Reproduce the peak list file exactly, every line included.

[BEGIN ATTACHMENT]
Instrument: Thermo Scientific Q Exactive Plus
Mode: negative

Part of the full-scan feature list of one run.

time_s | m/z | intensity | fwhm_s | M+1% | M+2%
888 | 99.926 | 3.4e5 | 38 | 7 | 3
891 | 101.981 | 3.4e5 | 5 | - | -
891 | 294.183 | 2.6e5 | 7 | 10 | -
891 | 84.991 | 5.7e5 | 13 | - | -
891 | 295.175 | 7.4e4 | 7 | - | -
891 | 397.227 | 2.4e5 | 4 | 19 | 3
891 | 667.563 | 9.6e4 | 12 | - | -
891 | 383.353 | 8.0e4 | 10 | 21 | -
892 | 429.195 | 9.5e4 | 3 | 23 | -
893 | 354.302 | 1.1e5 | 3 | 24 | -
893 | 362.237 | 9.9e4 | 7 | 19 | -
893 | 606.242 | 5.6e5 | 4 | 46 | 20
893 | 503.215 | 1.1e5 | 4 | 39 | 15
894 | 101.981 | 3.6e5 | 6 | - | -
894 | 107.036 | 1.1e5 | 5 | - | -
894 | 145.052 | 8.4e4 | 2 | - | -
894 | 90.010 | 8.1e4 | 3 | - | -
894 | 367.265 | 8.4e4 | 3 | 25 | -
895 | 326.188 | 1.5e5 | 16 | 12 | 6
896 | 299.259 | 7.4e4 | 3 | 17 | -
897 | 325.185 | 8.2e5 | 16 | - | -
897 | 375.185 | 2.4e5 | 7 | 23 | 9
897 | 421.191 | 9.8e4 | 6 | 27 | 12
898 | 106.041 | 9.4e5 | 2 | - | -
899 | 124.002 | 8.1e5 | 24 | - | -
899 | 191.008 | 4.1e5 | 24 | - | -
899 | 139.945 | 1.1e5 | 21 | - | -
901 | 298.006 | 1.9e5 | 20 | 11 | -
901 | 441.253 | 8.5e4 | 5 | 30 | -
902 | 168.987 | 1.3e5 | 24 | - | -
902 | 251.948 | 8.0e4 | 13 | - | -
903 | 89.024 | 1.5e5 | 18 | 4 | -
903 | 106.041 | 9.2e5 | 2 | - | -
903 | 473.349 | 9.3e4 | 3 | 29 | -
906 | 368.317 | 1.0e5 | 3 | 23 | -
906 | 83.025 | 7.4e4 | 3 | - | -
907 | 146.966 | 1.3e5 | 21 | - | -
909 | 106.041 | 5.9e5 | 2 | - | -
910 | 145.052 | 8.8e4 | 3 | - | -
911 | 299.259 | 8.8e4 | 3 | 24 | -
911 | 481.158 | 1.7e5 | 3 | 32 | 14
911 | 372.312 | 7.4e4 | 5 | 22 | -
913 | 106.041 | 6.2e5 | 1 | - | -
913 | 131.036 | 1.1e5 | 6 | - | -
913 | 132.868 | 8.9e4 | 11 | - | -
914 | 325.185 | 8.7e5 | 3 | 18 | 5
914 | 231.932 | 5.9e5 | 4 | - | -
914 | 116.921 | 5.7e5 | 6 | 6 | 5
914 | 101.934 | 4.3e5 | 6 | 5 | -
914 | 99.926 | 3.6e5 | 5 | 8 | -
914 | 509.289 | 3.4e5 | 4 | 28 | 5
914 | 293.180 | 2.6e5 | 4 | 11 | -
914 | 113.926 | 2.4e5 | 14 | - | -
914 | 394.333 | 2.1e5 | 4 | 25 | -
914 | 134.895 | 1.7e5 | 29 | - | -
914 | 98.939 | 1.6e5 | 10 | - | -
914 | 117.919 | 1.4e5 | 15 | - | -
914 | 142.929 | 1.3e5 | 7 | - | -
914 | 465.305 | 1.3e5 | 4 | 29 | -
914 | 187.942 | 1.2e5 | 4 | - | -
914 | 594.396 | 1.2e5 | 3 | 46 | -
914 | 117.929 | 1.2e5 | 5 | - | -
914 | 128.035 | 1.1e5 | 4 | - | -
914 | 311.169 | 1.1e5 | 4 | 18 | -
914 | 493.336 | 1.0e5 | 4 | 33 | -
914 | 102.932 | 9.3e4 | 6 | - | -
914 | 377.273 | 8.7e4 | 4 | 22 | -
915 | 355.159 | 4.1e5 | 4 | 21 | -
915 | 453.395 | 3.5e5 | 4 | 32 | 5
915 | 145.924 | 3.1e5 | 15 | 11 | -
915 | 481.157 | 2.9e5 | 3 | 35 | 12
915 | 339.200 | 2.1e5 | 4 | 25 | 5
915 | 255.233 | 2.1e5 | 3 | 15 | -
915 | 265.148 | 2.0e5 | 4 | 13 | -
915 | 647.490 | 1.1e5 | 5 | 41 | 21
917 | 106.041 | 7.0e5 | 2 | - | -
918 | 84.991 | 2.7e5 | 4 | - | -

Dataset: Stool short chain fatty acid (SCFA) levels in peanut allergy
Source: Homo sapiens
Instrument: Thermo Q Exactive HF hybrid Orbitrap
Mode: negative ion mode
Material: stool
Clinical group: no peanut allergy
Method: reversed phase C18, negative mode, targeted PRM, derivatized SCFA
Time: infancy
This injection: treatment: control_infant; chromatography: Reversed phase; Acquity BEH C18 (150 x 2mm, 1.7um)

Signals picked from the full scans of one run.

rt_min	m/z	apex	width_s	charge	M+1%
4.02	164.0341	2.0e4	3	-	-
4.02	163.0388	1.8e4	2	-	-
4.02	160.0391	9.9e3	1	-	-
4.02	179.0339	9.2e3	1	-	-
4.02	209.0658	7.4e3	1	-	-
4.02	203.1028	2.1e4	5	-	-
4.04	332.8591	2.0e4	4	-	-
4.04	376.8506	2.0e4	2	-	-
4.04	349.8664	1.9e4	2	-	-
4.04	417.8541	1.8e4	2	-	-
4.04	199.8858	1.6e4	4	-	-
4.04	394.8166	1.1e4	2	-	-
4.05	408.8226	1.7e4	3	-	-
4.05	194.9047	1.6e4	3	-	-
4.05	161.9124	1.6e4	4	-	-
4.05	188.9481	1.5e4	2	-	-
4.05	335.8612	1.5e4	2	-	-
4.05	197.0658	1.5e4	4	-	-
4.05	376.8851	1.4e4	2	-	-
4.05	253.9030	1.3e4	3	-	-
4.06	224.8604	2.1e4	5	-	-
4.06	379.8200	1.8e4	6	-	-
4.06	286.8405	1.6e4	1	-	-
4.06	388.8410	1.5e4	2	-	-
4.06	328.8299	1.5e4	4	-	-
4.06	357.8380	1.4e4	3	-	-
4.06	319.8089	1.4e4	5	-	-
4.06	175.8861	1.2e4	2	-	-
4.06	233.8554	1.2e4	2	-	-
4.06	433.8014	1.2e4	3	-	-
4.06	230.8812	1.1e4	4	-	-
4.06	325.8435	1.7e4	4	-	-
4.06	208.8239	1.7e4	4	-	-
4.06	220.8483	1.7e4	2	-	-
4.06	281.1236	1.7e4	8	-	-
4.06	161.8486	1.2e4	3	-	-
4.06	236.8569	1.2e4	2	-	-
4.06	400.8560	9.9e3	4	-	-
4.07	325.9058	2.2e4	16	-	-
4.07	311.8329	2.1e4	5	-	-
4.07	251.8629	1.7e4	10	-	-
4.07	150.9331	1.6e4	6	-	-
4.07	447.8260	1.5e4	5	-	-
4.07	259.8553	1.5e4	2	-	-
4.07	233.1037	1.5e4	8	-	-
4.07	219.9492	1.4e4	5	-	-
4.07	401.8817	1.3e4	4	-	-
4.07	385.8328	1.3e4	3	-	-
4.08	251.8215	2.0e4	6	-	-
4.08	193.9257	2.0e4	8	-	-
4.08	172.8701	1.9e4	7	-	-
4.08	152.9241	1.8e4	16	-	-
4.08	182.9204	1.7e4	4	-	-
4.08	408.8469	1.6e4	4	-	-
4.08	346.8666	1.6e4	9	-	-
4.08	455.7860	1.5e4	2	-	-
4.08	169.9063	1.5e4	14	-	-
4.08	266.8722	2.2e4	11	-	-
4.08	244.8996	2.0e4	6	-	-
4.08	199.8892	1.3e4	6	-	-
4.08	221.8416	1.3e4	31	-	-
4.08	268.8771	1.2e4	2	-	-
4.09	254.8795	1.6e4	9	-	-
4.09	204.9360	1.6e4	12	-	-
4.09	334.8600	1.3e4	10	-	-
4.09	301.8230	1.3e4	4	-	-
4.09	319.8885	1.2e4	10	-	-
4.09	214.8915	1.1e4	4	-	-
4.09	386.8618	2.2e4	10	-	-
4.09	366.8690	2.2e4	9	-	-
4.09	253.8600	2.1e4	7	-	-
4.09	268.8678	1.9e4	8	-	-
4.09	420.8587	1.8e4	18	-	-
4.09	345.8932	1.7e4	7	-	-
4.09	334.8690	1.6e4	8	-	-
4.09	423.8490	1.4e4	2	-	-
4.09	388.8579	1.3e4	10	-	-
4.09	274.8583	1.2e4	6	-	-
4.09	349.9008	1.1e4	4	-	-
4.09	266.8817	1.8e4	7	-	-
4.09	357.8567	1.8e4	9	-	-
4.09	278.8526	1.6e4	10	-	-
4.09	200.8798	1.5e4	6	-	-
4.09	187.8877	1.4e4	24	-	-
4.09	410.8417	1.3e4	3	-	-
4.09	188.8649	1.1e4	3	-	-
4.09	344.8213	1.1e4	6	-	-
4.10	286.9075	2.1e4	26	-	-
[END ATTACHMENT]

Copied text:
Instrument: Thermo Scientific Q Exactive Plus
Mode: negative

Part of the full-scan feature list of one run.

time_s | m/z | intensity | fwhm_s | M+1% | M+2%
888 | 99.926 | 3.4e5 | 38 | 7 | 3
891 | 101.981 | 3.4e5 | 5 | - | -
891 | 294.183 | 2.6e5 | 7 | 10 | -
891 | 84.991 | 5.7e5 | 13 | - | -
891 | 295.175 | 7.4e4 | 7 | - | -
891 | 397.227 | 2.4e5 | 4 | 19 | 3
891 | 667.563 | 9.6e4 | 12 | - | -
891 | 383.353 | 8.0e4 | 10 | 21 | -
892 | 429.195 | 9.5e4 | 3 | 23 | -
893 | 354.302 | 1.1e5 | 3 | 24 | -
893 | 362.237 | 9.9e4 | 7 | 19 | -
893 | 606.242 | 5.6e5 | 4 | 46 | 20
893 | 503.215 | 1.1e5 | 4 | 39 | 15
894 | 101.981 | 3.6e5 | 6 | - | -
894 | 107.036 | 1.1e5 | 5 | - | -
894 | 145.052 | 8.4e4 | 2 | - | -
894 | 90.010 | 8.1e4 | 3 | - | -
894 | 367.265 | 8.4e4 | 3 | 25 | -
895 | 326.188 | 1.5e5 | 16 | 12 | 6
896 | 299.259 | 7.4e4 | 3 | 17 | -
897 | 325.185 | 8.2e5 | 16 | - | -
897 | 375.185 | 2.4e5 | 7 | 23 | 9
897 | 421.191 | 9.8e4 | 6 | 27 | 12
898 | 106.041 | 9.4e5 | 2 | - | -
899 | 124.002 | 8.1e5 | 24 | - | -
899 | 191.008 | 4.1e5 | 24 | - | -
899 | 139.945 | 1.1e5 | 21 | - | -
901 | 298.006 | 1.9e5 | 20 | 11 | -
901 | 441.253 | 8.5e4 | 5 | 30 | -
902 | 168.987 | 1.3e5 | 24 | - | -
902 | 251.948 | 8.0e4 | 13 | - | -
903 | 89.024 | 1.5e5 | 18 | 4 | -
903 | 106.041 | 9.2e5 | 2 | - | -
903 | 473.349 | 9.3e4 | 3 | 29 | -
906 | 368.317 | 1.0e5 | 3 | 23 | -
906 | 83.025 | 7.4e4 | 3 | - | -
907 | 146.966 | 1.3e5 | 21 | - | -
909 | 106.041 | 5.9e5 | 2 | - | -
910 | 145.052 | 8.8e4 | 3 | - | -
911 | 299.259 | 8.8e4 | 3 | 24 | -
911 | 481.158 | 1.7e5 | 3 | 32 | 14
911 | 372.312 | 7.4e4 | 5 | 22 | -
913 | 106.041 | 6.2e5 | 1 | - | -
913 | 131.036 | 1.1e5 | 6 | - | -
913 | 132.868 | 8.9e4 | 11 | - | -
914 | 325.185 | 8.7e5 | 3 | 18 | 5
914 | 231.932 | 5.9e5 | 4 | - | -
914 | 116.921 | 5.7e5 | 6 | 6 | 5
914 | 101.934 | 4.3e5 | 6 | 5 | -
914 | 99.926 | 3.6e5 | 5 | 8 | -
914 | 509.289 | 3.4e5 | 4 | 28 | 5
914 | 293.180 | 2.6e5 | 4 | 11 | -
914 | 113.926 | 2.4e5 | 14 | - | -
914 | 394.333 | 2.1e5 | 4 | 25 | -
914 | 134.895 | 1.7e5 | 29 | - | -
914 | 98.939 | 1.6e5 | 10 | - | -
914 | 117.919 | 1.4e5 | 15 | - | -
914 | 142.929 | 1.3e5 | 7 | - | -
914 | 465.305 | 1.3e5 | 4 | 29 | -
914 | 187.942 | 1.2e5 | 4 | - | -
914 | 594.396 | 1.2e5 | 3 | 46 | -
914 | 117.929 | 1.2e5 | 5 | - | -
914 | 128.035 | 1.1e5 | 4 | - | -
914 | 311.169 | 1.1e5 | 4 | 18 | -
914 | 493.336 | 1.0e5 | 4 | 33 | -
914 | 102.932 | 9.3e4 | 6 | - | -
914 | 377.273 | 8.7e4 | 4 | 22 | -
915 | 355.159 | 4.1e5 | 4 | 21 | -
915 | 453.395 | 3.5e5 | 4 | 32 | 5
915 | 145.924 | 3.1e5 | 15 | 11 | -
915 | 481.157 | 2.9e5 | 3 | 35 | 12
915 | 339.200 | 2.1e5 | 4 | 25 | 5
915 | 255.233 | 2.1e5 | 3 | 15 | -
915 | 265.148 | 2.0e5 | 4 | 13 | -
915 | 647.490 | 1.1e5 | 5 | 41 | 21
917 | 106.041 | 7.0e5 | 2 | - | -
918 | 84.991 | 2.7e5 | 4 | - | -

Dataset: Stool short chain fatty acid (SCFA) levels in peanut allergy
Source: Homo sapiens
Instrument: Thermo Q Exactive HF hybrid Orbitrap
Mode: negative ion mode
Material: stool
Clinical group: no peanut allergy
Method: reversed phase C18, negative mode, targeted PRM, derivatized SCFA
Time: infancy
This injection: treatment: control_infant; chromatography: Reversed phase; Acquity BEH C18 (150 x 2mm, 1.7um)

Signals picked from the full scans of one run.

rt_min	m/z	apex	width_s	charge	M+1%
4.02	164.0341	2.0e4	3	-	-
4.02	163.0388	1.8e4	2	-	-
4.02	160.0391	9.9e3	1	-	-
4.02	179.0339	9.2e3	1	-	-
4.02	209.0658	7.4e3	1	-	-
4.02	203.1028	2.1e4	5	-	-
4.04	332.8591	2.0e4	4	-	-
4.04	376.8506	2.0e4	2	-	-
4.04	349.8664	1.9e4	2	-	-
4.04	417.8541	1.8e4	2	-	-
4.04	199.8858	1.6e4	4	-	-
4.04	394.8166	1.1e4	2	-	-
4.05	408.8226	1.7e4	3	-	-
4.05	194.9047	1.6e4	3	-	-
4.05	161.9124	1.6e4	4	-	-
4.05	188.9481	1.5e4	2	-	-
4.05	335.8612	1.5e4	2	-	-
4.05	197.0658	1.5e4	4	-	-
4.05	376.8851	1.4e4	2	-	-
4.05	253.9030	1.3e4	3	-	-
4.06	224.8604	2.1e4	5	-	-
4.06	379.8200	1.8e4	6	-	-
4.06	286.8405	1.6e4	1	-	-
4.06	388.8410	1.5e4	2	-	-
4.06	328.8299	1.5e4	4	-	-
4.06	357.8380	1.4e4	3	-	-
4.06	319.8089	1.4e4	5	-	-
4.06	175.8861	1.2e4	2	-	-
4.06	233.8554	1.2e4	2	-	-
4.06	433.8014	1.2e4	3	-	-
4.06	230.8812	1.1e4	4	-	-
4.06	325.8435	1.7e4	4	-	-
4.06	208.8239	1.7e4	4	-	-
4.06	220.8483	1.7e4	2	-	-
4.06	281.1236	1.7e4	8	-	-
4.06	161.8486	1.2e4	3	-	-
4.06	236.8569	1.2e4	2	-	-
4.06	400.8560	9.9e3	4	-	-
4.07	325.9058	2.2e4	16	-	-
4.07	311.8329	2.1e4	5	-	-
4.07	251.8629	1.7e4	10	-	-
4.07	150.9331	1.6e4	6	-	-
4.07	447.8260	1.5e4	5	-	-
4.07	259.8553	1.5e4	2	-	-
4.07	233.1037	1.5e4	8	-	-
4.07	219.9492	1.4e4	5	-	-
4.07	401.8817	1.3e4	4	-	-
4.07	385.8328	1.3e4	3	-	-
4.08	251.8215	2.0e4	6	-	-
4.08	193.9257	2.0e4	8	-	-
4.08	172.8701	1.9e4	7	-	-
4.08	152.9241	1.8e4	16	-	-
4.08	182.9204	1.7e4	4	-	-
4.08	408.8469	1.6e4	4	-	-
4.08	346.8666	1.6e4	9	-	-
4.08	455.7860	1.5e4	2	-	-
4.08	169.9063	1.5e4	14	-	-
4.08	266.8722	2.2e4	11	-	-
4.08	244.8996	2.0e4	6	-	-
4.08	199.8892	1.3e4	6	-	-
4.08	221.8416	1.3e4	31	-	-
4.08	268.8771	1.2e4	2	-	-
4.09	254.8795	1.6e4	9	-	-
4.09	204.9360	1.6e4	12	-	-
4.09	334.8600	1.3e4	10	-	-
4.09	301.8230	1.3e4	4	-	-
4.09	319.8885	1.2e4	10	-	-
4.09	214.8915	1.1e4	4	-	-
4.09	386.8618	2.2e4	10	-	-
4.09	366.8690	2.2e4	9	-	-
4.09	253.8600	2.1e4	7	-	-
4.09	268.8678	1.9e4	8	-	-
4.09	420.8587	1.8e4	18	-	-
4.09	345.8932	1.7e4	7	-	-
4.09	334.8690	1.6e4	8	-	-
4.09	423.8490	1.4e4	2	-	-
4.09	388.8579	1.3e4	10	-	-
4.09	274.8583	1.2e4	6	-	-
4.09	349.9008	1.1e4	4	-	-
4.09	266.8817	1.8e4	7	-	-
4.09	357.8567	1.8e4	9	-	-
4.09	278.8526	1.6e4	10	-	-
4.09	200.8798	1.5e4	6	-	-
4.09	187.8877	1.4e4	24	-	-
4.09	410.8417	1.3e4	3	-	-
4.09	188.8649	1.1e4	3	-	-
4.09	344.8213	1.1e4	6	-	-
4.10	286.9075	2.1e4	26	-	-